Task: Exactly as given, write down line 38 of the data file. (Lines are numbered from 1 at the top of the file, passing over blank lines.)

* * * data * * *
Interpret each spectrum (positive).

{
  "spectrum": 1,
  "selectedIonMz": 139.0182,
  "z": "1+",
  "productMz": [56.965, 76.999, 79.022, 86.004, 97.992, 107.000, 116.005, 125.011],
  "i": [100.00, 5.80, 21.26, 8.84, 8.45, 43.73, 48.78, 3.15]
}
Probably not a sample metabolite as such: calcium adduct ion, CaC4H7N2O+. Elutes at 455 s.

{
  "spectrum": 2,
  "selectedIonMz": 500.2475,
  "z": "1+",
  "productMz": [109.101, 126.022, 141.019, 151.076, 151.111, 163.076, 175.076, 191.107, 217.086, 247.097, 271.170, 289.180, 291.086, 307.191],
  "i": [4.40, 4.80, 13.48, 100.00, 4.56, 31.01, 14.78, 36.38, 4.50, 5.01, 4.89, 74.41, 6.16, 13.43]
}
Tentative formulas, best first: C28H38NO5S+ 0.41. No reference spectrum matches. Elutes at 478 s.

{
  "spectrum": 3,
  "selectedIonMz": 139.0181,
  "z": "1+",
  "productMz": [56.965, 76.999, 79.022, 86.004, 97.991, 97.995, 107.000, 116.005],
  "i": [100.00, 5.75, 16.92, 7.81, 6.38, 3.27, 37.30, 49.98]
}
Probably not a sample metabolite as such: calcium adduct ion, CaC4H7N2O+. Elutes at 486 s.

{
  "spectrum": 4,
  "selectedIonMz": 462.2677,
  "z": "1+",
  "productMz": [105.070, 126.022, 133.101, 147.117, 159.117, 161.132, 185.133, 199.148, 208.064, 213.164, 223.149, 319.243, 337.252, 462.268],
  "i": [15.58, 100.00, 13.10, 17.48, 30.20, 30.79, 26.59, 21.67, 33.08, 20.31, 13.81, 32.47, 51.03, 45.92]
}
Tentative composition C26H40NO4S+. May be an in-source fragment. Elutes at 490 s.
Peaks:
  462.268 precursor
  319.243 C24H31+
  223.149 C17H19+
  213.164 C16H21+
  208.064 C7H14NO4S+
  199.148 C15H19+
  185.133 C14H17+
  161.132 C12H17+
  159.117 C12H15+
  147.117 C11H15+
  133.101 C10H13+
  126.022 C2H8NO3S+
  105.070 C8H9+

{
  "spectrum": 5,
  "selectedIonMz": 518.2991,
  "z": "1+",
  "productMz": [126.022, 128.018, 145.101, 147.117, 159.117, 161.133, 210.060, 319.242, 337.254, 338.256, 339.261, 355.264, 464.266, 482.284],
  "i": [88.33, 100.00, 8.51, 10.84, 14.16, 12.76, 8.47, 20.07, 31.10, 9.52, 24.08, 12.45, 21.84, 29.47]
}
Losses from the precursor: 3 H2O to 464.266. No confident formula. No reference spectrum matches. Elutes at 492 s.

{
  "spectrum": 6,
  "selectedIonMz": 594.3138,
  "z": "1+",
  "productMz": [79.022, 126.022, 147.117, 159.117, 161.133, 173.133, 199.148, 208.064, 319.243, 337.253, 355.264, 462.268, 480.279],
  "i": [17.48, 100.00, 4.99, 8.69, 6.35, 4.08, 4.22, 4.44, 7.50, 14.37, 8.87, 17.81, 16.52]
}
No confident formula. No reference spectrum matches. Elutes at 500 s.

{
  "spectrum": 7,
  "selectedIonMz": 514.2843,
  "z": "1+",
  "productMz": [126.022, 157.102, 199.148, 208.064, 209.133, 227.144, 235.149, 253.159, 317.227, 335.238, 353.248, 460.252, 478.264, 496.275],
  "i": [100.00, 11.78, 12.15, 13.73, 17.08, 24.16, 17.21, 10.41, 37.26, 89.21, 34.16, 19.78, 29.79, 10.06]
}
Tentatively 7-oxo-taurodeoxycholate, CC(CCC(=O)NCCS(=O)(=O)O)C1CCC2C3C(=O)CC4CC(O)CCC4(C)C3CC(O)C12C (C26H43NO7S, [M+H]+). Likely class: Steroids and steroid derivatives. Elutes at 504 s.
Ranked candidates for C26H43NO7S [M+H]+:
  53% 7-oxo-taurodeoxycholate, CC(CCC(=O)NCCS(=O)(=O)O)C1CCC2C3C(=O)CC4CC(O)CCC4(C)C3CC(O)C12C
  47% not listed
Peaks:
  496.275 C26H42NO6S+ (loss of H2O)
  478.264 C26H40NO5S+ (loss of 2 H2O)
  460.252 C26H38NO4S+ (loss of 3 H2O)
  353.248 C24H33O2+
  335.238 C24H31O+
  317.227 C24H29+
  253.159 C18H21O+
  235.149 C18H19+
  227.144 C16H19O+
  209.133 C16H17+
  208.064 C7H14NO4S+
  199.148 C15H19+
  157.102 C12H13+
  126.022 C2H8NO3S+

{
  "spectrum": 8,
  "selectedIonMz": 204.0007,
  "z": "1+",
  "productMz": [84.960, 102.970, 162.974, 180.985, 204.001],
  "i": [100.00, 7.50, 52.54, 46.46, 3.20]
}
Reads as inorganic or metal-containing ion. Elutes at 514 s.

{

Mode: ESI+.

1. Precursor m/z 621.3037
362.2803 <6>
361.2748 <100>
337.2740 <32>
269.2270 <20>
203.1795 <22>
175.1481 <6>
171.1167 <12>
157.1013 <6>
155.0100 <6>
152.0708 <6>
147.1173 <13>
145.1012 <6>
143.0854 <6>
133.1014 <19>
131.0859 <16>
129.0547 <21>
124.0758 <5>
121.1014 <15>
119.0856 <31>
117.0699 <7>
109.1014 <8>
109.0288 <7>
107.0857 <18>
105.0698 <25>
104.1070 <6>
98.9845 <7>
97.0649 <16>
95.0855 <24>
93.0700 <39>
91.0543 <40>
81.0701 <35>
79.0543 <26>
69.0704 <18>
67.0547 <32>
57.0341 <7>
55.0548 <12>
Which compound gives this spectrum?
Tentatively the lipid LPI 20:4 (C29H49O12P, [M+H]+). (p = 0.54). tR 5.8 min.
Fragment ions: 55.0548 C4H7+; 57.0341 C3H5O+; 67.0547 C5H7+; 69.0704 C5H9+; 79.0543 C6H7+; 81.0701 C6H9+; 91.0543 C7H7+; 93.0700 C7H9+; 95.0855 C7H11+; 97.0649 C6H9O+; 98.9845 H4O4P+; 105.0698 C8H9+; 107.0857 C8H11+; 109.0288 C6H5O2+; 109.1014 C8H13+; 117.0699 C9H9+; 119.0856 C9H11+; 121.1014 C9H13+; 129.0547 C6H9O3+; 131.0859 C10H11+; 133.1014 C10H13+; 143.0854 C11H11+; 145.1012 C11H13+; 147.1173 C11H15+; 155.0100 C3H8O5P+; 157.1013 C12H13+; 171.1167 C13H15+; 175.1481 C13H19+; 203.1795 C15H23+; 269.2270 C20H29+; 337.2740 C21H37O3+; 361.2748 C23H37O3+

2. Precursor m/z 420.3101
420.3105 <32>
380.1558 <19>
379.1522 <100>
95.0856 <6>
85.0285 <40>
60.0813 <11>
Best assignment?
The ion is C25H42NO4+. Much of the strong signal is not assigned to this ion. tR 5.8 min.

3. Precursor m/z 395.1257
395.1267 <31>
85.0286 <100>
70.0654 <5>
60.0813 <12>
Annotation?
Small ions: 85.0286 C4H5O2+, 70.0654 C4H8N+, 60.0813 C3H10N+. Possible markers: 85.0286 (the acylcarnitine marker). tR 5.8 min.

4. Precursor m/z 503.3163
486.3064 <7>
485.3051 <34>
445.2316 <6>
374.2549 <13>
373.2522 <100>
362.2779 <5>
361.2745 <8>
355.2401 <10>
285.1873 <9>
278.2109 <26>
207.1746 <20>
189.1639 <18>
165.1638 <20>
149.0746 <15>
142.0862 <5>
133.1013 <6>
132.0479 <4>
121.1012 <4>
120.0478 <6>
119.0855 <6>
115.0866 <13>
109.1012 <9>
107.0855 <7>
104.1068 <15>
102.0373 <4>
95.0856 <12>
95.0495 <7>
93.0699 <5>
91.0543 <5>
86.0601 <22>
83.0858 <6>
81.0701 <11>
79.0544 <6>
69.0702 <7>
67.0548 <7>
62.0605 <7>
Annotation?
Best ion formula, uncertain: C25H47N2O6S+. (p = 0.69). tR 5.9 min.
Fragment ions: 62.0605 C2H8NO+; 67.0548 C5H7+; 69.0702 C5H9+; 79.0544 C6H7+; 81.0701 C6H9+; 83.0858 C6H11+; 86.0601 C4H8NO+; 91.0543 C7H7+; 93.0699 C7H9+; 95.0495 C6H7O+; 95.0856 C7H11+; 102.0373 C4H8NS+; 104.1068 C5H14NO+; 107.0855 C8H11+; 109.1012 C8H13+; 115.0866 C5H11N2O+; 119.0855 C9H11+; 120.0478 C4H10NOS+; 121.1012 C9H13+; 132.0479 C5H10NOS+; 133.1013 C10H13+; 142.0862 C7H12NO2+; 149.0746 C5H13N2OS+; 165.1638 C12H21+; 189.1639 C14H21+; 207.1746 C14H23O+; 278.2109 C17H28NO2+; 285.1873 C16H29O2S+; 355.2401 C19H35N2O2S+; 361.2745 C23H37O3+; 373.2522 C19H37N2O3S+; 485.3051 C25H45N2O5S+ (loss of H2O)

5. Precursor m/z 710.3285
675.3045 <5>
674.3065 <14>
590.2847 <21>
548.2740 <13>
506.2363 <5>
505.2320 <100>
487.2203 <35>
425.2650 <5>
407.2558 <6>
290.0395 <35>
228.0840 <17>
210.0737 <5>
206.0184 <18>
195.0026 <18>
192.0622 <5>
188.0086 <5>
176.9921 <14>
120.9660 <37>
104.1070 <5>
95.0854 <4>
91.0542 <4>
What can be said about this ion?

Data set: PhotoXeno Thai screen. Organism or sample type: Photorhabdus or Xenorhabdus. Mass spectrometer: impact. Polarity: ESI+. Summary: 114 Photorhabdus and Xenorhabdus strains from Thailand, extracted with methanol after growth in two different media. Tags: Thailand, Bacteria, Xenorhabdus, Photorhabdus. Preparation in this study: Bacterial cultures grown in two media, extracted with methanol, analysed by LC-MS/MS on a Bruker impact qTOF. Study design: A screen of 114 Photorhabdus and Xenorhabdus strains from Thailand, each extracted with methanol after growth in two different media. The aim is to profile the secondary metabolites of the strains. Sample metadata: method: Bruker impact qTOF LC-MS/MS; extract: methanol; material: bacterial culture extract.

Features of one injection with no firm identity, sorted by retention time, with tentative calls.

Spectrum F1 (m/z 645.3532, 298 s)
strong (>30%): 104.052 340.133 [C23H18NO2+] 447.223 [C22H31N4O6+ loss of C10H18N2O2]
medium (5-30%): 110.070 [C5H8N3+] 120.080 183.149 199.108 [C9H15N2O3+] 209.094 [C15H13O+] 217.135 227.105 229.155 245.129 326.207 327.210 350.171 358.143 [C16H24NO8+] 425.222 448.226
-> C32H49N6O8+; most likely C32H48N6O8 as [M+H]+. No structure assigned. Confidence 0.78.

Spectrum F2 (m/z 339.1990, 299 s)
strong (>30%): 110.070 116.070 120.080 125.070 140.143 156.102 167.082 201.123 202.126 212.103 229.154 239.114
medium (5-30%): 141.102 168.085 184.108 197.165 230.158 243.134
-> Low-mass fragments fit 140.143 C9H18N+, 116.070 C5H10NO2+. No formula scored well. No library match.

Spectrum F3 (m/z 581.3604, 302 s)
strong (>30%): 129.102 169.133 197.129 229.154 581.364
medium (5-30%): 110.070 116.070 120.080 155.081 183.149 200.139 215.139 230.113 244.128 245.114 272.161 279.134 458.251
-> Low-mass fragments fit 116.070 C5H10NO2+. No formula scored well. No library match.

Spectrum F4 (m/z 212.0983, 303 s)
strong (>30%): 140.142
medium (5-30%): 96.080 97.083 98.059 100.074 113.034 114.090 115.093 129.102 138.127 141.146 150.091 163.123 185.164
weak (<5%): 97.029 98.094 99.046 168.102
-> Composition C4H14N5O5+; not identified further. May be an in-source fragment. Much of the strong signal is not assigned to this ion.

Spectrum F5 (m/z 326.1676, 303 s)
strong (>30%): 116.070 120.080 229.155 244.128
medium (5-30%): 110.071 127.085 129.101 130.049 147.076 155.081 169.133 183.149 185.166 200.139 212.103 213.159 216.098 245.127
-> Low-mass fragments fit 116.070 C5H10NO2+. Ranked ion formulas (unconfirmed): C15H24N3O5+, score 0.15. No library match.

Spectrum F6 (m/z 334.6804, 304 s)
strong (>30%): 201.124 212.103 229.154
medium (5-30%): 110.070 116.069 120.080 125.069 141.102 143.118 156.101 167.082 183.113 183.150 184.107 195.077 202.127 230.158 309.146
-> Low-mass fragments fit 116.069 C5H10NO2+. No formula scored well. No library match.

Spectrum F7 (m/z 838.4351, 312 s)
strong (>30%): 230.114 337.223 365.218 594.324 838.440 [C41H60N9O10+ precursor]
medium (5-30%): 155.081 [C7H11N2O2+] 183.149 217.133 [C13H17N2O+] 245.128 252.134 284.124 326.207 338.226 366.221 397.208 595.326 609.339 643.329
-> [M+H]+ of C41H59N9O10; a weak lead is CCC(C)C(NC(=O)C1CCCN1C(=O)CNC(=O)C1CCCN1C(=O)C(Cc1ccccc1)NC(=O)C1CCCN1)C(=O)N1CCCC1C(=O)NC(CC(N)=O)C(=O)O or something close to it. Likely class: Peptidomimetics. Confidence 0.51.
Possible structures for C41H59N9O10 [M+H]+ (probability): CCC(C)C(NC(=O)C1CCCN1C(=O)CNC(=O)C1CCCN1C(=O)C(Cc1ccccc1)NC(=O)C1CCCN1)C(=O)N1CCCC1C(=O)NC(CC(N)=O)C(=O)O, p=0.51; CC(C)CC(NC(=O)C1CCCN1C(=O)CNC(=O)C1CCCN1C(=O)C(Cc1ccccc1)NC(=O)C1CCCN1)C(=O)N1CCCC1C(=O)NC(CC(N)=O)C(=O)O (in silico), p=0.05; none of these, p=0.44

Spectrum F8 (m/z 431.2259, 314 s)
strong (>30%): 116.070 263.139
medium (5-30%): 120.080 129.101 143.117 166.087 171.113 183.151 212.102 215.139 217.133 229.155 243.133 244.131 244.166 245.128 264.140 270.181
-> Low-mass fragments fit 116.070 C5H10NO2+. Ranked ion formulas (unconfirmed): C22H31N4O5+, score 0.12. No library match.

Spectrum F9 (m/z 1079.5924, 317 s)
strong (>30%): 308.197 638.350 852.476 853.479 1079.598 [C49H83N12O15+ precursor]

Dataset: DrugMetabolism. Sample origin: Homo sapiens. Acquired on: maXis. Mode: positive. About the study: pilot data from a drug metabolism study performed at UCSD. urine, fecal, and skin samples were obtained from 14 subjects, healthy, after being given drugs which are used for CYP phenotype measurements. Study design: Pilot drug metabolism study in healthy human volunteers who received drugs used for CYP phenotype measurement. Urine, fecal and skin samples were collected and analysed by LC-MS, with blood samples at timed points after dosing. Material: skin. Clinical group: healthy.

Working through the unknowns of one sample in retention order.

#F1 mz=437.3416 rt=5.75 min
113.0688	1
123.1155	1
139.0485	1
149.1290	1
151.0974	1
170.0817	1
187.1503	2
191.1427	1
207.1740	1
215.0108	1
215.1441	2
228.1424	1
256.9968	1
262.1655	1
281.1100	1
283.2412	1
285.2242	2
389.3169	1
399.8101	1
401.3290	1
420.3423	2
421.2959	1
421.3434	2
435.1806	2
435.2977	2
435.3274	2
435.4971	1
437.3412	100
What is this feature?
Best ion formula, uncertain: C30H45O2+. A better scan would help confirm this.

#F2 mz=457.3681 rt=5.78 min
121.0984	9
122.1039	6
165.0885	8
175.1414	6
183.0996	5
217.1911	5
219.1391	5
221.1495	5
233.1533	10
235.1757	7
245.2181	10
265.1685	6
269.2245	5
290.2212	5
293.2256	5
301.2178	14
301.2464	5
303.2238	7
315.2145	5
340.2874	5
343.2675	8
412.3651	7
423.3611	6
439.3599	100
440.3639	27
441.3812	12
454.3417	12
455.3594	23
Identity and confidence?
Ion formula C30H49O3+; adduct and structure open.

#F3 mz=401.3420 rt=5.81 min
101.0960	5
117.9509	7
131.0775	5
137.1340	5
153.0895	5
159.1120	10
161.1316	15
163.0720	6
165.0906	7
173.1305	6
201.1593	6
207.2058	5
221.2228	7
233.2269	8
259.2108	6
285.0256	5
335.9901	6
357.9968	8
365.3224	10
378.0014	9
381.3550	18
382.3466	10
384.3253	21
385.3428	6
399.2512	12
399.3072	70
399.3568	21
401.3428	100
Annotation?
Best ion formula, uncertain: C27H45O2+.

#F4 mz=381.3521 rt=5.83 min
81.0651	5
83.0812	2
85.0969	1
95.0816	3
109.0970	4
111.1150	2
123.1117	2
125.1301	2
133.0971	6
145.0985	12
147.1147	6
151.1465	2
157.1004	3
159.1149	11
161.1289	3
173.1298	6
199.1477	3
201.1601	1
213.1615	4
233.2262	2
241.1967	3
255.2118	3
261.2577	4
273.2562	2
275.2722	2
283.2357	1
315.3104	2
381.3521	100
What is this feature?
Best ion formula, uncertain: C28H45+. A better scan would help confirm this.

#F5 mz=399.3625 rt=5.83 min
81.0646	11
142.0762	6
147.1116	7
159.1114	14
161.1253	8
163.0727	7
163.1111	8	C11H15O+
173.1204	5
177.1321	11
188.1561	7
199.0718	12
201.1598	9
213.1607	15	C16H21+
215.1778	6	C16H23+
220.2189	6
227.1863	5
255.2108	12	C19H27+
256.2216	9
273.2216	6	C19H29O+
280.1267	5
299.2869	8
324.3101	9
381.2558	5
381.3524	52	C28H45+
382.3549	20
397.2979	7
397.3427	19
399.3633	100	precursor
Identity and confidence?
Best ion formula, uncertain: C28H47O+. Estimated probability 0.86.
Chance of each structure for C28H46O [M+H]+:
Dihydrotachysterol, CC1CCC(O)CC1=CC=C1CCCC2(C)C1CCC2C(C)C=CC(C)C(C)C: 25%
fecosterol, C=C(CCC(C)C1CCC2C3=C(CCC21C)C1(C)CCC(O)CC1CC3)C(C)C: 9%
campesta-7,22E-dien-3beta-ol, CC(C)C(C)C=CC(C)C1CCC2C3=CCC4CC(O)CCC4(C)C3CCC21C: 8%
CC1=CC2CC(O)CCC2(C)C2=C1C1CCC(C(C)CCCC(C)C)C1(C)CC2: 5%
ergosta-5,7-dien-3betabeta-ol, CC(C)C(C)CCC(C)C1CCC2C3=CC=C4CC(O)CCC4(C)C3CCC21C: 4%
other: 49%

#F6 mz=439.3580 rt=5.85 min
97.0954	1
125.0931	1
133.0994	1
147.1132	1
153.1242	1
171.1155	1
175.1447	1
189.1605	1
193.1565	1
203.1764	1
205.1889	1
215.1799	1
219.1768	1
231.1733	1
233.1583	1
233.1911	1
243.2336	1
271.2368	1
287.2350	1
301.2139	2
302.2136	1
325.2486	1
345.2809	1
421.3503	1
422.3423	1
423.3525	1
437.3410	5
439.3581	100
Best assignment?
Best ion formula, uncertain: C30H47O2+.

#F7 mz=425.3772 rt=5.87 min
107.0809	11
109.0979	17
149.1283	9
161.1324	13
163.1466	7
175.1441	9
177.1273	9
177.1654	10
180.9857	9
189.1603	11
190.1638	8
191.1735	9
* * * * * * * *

  213.164 C16H21+